Is Tom Watson MP stealing or reading? The Tories think the former.

I received an e-mail today from the office of George Osbourne the Shadow Chancellor. Thanks to Rohan Silva for getting in touch.

They wanted to point out similarities between the speech Tom Watson made yesterday on The Power of Information and previous speeches and announcements made by the Conservative Party. The body of the e-mail is below, but I’d just like to reflect on this old media reflex in a new media world.

Rohan wants me to see “for yourself just how much of it has been purloined from Conservative Party announcements.”

Rohan: I’ve read and can find a whole range of already public sources for these ideas.  Books, websites, blogs, reports commissioned by government and others, these ideas are out there and both parties are getting to grips with them and talking about them. I would have to be something of a moron to believe that all the government is doing is nicking ideas from you when it is much more credible to believe that you are all reading about and experiencing the same radical shift in how we communicate and collaborate.

To accuse the other party of stealing ideas simply because you are making the same argument is very tired Government 1.0. If you really believe in the power of collaboration then get involved in a conversation online with Tom, recognise your common understanding and ambitions and get on with improving the way we are governed, not disapproving of the fact that you agree.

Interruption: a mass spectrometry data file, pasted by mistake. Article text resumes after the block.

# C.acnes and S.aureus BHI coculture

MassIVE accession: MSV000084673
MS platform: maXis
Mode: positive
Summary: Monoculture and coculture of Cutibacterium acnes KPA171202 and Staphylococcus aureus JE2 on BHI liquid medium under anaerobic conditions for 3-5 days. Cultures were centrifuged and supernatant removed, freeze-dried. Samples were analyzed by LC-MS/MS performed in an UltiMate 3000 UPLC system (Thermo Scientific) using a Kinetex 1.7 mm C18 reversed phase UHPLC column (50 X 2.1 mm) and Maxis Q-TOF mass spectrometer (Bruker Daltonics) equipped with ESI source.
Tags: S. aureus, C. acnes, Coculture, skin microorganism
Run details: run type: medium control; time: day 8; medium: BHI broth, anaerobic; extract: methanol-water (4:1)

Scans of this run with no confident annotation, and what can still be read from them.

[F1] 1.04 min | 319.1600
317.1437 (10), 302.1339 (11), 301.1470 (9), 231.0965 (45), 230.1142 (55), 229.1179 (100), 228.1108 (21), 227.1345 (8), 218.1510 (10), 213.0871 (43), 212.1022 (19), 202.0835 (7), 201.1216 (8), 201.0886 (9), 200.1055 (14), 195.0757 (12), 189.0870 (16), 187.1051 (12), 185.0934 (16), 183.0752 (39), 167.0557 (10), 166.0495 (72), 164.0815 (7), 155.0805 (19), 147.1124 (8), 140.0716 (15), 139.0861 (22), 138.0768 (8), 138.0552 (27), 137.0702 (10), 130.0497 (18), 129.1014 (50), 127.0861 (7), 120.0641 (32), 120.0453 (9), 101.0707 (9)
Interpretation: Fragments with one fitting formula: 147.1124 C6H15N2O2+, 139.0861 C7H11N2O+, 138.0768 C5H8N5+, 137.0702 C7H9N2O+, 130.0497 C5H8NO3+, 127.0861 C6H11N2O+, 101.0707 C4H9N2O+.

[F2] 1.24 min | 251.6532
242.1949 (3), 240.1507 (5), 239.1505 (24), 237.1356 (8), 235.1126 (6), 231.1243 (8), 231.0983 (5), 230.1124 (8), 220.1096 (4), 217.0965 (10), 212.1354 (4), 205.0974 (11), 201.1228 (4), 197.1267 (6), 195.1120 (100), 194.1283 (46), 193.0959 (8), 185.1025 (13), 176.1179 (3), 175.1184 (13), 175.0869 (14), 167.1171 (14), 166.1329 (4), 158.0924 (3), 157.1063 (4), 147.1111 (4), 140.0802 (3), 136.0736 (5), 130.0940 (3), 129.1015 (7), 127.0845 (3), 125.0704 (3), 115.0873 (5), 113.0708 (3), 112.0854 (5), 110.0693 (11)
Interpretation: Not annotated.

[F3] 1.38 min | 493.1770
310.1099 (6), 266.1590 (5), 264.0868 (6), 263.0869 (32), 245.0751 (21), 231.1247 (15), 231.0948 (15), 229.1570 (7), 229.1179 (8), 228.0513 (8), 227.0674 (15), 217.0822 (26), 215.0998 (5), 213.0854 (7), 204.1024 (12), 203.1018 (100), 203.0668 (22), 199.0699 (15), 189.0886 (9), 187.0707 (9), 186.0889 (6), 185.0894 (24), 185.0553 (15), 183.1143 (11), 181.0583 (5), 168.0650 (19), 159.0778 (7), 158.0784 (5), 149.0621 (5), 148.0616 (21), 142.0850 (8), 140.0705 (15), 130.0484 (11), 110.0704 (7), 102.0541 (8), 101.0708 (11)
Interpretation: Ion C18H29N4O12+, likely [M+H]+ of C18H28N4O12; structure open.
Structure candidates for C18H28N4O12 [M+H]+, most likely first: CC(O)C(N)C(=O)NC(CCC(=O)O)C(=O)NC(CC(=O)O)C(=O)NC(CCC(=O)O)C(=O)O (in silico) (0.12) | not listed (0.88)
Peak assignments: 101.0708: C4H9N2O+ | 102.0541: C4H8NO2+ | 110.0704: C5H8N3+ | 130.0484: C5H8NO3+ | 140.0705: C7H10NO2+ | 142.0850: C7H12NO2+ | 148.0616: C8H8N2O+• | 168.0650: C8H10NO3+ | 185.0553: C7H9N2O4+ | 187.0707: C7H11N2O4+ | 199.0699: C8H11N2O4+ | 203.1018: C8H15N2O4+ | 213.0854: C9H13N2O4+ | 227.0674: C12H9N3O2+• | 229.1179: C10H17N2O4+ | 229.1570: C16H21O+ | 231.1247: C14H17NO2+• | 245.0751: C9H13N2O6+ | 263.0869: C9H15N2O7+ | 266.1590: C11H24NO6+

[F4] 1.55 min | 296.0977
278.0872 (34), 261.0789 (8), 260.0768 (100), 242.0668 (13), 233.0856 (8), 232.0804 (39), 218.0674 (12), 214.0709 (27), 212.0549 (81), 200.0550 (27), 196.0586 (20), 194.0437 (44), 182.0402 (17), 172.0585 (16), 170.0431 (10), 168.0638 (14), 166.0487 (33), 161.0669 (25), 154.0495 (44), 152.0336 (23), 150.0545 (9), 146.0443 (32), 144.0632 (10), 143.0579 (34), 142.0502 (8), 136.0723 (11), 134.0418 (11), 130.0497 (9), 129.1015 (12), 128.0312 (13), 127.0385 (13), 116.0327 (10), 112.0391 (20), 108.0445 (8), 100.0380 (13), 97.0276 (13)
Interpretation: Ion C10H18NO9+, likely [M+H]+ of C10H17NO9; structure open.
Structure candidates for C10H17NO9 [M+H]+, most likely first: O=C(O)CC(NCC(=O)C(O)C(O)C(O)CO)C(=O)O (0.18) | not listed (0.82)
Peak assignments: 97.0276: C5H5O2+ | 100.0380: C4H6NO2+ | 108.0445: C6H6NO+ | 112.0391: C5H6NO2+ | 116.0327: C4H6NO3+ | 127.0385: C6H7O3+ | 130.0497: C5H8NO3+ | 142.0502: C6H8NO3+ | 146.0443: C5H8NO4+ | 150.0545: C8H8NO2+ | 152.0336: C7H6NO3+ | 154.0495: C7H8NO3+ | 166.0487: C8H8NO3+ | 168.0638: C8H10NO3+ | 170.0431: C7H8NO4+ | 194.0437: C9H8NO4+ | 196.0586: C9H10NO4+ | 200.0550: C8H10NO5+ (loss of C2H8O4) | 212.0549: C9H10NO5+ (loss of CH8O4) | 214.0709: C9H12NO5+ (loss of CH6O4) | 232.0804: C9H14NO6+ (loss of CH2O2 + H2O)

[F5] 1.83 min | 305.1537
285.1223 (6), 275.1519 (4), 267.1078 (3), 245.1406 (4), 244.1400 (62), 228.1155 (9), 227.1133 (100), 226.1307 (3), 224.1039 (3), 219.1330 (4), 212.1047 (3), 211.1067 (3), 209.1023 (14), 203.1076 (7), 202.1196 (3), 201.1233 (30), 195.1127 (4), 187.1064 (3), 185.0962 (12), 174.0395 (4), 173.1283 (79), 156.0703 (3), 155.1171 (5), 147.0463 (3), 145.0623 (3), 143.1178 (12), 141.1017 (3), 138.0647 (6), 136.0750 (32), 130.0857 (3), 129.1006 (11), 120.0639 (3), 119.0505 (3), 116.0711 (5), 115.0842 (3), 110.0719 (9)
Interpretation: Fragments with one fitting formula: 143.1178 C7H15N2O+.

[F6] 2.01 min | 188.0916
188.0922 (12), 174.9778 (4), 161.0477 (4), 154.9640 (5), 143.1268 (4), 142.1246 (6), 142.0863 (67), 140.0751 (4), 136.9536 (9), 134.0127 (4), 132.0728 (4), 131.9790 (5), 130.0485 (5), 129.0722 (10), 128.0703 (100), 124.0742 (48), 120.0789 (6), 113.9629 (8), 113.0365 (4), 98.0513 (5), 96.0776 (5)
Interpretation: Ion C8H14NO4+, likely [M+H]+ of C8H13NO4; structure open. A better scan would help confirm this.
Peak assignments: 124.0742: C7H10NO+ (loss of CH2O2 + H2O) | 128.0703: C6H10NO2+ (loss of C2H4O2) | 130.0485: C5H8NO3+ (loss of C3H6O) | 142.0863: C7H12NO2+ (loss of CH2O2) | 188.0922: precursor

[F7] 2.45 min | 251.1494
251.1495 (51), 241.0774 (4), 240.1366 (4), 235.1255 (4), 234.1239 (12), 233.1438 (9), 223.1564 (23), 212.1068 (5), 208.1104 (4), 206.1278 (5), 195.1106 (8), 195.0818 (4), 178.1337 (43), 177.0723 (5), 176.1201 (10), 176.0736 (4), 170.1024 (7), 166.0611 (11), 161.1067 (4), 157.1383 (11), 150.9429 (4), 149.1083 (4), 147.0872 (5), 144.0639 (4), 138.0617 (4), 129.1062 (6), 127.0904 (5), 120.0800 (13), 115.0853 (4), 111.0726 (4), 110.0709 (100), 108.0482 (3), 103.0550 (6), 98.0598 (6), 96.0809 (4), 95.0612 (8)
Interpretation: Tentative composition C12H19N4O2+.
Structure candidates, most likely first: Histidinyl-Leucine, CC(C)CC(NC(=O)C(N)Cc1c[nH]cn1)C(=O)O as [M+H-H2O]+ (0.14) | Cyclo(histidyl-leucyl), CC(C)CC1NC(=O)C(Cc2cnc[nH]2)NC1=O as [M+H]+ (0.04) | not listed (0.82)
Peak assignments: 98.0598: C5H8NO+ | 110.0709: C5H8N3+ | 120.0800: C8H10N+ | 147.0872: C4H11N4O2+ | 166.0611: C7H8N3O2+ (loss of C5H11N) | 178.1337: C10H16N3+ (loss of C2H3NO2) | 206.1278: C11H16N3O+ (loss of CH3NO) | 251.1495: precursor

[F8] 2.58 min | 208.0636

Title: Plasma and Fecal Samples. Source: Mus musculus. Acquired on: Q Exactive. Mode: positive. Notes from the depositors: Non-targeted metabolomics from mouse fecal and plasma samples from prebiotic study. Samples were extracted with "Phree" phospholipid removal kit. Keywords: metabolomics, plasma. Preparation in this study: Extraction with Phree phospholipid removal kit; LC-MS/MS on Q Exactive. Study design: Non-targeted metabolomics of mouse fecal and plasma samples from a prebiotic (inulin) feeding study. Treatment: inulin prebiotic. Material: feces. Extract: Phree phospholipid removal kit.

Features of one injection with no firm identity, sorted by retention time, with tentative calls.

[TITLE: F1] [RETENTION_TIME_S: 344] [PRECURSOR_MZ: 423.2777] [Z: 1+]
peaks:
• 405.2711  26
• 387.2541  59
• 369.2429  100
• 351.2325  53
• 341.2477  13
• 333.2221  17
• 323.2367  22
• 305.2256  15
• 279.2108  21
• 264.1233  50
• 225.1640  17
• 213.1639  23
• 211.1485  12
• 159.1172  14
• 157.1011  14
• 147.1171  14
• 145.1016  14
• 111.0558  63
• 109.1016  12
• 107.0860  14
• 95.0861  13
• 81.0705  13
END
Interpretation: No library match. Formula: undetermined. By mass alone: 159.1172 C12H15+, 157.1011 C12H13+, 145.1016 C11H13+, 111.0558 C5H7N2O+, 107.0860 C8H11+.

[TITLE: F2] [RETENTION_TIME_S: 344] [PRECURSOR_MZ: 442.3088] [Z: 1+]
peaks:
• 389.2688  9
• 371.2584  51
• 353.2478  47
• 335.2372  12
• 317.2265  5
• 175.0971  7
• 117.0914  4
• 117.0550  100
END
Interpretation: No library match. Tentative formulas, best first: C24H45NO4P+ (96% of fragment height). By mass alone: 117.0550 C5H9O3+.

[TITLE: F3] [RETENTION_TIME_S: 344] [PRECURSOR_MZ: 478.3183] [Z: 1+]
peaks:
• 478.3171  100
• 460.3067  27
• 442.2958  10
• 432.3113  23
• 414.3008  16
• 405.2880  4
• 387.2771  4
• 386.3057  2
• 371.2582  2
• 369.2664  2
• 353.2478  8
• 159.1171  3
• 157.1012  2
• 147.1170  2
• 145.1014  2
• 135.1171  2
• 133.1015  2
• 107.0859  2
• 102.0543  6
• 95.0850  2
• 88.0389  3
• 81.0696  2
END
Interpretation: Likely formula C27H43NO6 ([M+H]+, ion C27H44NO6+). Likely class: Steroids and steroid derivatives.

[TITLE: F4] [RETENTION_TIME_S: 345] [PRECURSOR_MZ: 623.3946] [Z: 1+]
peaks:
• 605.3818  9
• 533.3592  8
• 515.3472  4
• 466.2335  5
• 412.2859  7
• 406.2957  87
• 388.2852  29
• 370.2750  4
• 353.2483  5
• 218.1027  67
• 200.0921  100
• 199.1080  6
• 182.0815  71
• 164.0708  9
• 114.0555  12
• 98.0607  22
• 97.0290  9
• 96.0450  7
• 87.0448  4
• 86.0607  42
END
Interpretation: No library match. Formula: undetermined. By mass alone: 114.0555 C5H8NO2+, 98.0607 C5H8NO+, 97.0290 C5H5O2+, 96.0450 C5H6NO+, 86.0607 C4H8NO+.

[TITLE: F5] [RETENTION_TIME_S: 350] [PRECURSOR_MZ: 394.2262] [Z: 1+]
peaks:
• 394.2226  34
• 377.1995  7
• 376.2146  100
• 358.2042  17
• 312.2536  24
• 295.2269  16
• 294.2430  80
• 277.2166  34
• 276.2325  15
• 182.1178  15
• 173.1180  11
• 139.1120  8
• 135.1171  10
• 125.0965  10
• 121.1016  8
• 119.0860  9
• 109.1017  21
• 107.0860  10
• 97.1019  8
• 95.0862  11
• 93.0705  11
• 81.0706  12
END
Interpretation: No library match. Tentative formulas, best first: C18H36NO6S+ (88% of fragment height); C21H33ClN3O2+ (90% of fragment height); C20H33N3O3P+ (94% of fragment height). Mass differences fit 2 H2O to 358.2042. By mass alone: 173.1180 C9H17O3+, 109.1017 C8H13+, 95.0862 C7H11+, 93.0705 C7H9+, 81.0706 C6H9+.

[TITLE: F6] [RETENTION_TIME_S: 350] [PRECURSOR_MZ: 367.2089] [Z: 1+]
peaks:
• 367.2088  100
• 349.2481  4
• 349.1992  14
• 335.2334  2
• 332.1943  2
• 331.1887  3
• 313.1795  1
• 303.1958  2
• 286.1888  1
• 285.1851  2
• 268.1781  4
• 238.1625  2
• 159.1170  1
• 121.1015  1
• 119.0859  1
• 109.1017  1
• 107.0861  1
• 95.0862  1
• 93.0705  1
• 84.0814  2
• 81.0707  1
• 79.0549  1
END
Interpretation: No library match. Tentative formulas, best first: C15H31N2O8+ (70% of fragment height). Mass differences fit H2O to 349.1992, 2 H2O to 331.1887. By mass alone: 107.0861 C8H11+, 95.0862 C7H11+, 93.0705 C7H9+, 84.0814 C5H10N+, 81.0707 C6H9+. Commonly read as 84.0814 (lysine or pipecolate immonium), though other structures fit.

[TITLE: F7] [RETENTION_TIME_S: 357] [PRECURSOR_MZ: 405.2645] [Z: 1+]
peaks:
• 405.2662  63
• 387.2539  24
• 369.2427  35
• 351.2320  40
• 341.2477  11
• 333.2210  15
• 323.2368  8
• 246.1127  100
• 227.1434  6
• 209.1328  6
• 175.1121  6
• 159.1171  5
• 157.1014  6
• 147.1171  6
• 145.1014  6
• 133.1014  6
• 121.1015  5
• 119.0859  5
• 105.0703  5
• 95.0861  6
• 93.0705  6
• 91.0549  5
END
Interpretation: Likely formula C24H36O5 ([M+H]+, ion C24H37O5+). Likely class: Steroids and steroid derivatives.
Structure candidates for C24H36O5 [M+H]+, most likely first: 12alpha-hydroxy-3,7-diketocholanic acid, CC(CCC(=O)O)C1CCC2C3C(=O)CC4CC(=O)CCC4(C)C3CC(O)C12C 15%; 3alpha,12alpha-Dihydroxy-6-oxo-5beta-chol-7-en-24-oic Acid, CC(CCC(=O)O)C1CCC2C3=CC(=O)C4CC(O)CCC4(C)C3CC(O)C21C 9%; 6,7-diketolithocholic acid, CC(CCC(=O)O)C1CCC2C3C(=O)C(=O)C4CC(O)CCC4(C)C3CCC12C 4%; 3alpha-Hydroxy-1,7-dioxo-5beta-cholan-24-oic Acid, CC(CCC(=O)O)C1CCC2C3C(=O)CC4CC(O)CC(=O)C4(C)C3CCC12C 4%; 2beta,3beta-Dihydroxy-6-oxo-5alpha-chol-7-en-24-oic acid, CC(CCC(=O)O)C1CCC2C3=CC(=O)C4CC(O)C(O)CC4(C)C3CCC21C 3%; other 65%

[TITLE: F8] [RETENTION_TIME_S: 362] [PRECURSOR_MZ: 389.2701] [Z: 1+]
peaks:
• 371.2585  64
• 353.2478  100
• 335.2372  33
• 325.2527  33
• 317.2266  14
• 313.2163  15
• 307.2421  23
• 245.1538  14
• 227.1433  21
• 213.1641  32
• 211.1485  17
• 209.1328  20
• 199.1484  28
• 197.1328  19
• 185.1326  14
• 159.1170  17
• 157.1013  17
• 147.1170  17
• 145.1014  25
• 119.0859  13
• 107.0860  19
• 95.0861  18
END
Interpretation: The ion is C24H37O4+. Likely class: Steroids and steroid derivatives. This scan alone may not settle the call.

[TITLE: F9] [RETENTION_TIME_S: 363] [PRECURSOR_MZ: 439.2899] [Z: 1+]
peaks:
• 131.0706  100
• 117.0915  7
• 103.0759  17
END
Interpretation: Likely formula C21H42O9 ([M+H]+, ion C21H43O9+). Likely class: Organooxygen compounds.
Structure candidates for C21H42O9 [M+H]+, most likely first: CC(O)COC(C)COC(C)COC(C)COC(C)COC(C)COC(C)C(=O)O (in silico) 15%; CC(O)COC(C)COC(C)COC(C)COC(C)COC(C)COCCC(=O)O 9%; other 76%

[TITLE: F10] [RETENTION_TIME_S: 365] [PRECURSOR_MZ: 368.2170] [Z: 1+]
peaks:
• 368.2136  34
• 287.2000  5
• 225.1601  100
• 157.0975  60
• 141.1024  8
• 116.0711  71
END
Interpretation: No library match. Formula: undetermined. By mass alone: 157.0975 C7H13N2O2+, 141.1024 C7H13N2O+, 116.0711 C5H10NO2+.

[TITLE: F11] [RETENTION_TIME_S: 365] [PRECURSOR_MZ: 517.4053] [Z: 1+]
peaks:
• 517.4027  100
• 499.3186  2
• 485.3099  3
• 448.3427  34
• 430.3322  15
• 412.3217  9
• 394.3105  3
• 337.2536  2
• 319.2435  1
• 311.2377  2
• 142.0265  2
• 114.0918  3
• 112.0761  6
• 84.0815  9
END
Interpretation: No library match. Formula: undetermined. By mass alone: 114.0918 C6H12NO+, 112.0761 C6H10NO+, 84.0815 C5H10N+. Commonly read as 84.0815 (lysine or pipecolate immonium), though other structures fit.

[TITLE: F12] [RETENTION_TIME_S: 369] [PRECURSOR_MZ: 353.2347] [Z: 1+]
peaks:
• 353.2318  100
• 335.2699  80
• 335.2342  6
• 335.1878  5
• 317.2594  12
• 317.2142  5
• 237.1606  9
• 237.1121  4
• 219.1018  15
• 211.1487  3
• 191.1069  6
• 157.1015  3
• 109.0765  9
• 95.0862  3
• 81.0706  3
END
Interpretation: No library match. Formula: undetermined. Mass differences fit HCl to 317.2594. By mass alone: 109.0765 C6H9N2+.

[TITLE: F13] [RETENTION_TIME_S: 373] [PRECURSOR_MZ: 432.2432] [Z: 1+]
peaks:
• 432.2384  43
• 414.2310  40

By the way Tom Watson has put up his thinking on how the problem of the civilserf blogger (nice creation Simon) might be avoided in the future. It’s good to see public thoughts on this – who would like to join the conversation and help improve what Tom is suggesting – George? Rohan?

Another post that relates to this is here.

Update: Mick Fealty at the Telegraph.

Dave Briggs.

Ministry Of Truth in rattled cage.

Anyway thanks for the e-mail and please keep them coming. The body of the e-mail in full:

Hi there

I thought you might be interested in how Cabinet Office minister Tom Watson‘s speech yesterday on new technologies and the internet “mashed up” Conservative Party policies, speeches and ideas from the past 18 months. (Comically, the link to Tom’s speech isn’t actually working at the moment: – and it’s not been published on the Cabinet Office website…)